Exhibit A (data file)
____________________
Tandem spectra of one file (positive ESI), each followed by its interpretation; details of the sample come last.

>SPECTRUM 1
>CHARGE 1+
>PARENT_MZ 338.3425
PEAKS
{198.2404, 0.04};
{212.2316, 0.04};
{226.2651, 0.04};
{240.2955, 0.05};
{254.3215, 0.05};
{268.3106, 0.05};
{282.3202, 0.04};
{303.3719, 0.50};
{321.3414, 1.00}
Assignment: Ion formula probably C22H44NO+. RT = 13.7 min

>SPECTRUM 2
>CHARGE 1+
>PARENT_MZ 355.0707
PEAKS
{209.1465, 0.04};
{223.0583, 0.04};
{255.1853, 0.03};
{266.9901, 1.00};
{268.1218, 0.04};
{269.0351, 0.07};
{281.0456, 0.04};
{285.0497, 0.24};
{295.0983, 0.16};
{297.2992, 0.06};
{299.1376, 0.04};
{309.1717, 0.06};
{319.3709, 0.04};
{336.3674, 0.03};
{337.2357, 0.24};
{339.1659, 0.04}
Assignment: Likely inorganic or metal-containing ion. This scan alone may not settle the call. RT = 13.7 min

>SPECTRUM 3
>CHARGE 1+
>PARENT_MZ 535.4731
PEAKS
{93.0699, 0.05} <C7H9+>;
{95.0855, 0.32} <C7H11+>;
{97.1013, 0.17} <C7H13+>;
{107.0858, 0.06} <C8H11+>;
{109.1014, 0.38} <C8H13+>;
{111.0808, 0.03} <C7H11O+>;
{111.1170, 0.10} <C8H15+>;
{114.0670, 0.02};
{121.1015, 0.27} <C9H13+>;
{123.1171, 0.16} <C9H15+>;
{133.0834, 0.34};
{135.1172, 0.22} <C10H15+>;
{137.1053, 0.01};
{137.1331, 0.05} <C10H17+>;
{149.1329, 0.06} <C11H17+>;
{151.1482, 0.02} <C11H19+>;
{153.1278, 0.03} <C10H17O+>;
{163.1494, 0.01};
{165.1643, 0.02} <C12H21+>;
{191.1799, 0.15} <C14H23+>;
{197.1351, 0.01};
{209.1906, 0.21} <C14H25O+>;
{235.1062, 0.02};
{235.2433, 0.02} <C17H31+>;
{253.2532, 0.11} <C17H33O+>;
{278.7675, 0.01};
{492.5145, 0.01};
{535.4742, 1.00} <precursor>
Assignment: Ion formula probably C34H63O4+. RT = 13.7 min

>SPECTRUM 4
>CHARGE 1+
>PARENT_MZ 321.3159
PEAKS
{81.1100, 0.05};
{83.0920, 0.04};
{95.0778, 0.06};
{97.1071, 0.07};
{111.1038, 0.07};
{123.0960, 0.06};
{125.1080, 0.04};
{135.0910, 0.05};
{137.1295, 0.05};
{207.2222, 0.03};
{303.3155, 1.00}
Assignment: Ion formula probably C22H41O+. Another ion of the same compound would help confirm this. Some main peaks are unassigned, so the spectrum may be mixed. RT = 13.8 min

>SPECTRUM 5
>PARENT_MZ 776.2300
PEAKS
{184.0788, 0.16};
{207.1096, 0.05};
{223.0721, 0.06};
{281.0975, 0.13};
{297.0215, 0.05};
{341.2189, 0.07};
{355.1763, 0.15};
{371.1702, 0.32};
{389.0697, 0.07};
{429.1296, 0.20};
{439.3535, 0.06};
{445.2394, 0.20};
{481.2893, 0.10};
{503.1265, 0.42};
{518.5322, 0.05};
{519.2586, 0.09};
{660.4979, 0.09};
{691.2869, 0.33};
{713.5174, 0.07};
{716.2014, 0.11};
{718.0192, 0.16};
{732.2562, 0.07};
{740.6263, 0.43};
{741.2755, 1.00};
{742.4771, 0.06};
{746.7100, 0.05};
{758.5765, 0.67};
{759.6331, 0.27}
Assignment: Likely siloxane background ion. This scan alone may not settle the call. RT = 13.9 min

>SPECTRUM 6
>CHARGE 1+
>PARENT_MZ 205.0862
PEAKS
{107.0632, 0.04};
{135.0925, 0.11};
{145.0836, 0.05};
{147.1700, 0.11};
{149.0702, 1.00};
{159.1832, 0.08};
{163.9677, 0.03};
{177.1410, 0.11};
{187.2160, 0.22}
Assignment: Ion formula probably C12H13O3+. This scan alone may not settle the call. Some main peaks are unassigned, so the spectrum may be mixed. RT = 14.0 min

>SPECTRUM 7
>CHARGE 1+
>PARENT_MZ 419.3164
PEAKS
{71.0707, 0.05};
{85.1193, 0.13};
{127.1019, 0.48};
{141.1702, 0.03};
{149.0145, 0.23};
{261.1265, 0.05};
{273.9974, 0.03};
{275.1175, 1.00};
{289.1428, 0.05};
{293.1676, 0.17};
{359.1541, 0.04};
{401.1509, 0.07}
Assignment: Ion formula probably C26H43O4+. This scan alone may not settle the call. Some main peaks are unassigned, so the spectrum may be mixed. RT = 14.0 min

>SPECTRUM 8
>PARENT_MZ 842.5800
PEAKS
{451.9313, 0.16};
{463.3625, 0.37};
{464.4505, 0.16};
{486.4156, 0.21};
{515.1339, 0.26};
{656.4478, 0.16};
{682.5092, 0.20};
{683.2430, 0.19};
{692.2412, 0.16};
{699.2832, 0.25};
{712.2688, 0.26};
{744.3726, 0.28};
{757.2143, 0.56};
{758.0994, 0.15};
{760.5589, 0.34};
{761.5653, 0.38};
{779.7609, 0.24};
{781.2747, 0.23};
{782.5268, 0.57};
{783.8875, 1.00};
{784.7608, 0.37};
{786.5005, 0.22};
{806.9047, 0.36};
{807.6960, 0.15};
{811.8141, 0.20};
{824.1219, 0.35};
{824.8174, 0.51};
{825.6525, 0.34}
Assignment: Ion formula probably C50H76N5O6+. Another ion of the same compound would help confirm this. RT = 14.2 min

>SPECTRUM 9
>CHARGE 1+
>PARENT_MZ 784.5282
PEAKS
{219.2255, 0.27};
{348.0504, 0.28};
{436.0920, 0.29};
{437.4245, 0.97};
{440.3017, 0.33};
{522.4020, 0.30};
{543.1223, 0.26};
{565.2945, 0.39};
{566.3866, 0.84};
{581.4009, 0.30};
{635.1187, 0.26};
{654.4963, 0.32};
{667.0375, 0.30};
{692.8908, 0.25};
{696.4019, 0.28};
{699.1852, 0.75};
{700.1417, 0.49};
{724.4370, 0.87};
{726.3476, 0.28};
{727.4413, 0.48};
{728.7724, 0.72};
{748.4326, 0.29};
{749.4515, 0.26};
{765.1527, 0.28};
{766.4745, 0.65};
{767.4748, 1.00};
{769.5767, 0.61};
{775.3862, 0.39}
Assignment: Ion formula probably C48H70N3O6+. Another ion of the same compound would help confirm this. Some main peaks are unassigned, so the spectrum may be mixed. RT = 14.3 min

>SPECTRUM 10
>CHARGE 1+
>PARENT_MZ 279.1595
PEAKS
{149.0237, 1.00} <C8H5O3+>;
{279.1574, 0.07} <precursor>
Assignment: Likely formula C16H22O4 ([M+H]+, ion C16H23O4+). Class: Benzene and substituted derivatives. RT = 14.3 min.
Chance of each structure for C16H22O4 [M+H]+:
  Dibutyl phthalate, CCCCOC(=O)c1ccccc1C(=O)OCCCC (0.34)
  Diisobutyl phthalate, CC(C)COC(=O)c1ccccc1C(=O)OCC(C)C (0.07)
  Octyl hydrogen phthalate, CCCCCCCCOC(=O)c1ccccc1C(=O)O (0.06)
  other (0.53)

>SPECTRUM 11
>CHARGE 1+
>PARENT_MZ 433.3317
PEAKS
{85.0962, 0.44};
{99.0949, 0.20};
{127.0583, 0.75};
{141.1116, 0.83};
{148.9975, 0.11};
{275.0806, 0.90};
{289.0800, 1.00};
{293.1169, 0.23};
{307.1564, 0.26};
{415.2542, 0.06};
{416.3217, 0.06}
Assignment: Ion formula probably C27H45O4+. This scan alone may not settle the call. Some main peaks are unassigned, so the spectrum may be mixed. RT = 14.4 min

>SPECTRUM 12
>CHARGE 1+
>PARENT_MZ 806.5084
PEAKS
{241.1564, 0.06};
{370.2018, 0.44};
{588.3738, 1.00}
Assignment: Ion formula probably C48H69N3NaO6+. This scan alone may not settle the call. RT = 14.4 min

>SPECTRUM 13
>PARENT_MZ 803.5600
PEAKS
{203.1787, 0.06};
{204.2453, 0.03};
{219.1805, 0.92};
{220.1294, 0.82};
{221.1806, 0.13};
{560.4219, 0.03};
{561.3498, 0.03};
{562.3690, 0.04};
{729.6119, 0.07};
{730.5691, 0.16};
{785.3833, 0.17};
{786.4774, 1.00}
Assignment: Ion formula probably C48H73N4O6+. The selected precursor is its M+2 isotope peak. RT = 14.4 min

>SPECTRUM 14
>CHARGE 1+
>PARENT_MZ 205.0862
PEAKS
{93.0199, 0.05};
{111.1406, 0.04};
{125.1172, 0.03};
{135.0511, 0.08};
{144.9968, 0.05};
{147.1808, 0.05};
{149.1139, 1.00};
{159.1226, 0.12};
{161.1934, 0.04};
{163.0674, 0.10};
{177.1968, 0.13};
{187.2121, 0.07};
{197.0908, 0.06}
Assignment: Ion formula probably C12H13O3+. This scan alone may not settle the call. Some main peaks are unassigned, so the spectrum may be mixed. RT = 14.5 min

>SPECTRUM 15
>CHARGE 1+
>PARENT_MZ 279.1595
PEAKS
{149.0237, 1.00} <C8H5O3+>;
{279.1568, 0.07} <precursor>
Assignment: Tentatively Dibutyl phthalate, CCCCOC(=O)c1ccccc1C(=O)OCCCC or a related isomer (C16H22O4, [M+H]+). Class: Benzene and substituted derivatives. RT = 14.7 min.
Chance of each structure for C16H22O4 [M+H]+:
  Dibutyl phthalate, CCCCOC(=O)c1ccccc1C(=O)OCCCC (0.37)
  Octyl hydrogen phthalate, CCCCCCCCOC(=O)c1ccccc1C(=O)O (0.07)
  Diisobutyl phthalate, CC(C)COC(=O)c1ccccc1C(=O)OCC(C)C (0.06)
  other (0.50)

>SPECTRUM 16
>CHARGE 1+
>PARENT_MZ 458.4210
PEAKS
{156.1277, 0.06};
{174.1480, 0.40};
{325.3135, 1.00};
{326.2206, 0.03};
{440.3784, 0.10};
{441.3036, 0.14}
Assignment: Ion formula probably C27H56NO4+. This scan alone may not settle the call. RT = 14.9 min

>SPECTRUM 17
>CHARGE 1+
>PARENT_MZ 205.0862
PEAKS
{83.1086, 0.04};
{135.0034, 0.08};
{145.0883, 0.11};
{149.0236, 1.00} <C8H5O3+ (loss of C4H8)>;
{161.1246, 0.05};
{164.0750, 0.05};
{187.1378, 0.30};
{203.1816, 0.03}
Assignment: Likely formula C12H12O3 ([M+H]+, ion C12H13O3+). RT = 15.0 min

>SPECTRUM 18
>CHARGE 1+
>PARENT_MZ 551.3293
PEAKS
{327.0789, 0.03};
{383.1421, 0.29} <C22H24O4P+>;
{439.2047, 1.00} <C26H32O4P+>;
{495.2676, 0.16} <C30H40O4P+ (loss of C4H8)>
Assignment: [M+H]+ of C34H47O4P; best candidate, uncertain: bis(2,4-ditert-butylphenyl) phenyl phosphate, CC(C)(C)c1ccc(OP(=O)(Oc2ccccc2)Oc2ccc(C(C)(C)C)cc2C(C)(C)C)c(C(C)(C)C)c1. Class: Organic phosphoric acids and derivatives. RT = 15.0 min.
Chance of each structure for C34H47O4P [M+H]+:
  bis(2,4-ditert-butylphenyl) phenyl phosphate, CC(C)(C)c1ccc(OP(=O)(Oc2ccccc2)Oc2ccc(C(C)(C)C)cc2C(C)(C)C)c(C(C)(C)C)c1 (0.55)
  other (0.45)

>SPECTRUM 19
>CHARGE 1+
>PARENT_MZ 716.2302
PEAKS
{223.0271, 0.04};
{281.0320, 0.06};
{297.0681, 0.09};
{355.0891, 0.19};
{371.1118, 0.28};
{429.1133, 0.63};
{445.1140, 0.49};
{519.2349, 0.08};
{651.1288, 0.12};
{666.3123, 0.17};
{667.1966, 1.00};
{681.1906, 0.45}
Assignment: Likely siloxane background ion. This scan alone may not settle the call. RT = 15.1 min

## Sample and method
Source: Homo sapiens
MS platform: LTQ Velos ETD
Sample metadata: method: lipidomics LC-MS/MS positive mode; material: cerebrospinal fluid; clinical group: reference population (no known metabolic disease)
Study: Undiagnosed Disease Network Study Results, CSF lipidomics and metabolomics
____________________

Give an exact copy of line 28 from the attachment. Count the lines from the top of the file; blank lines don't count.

{295.0983, 0.16};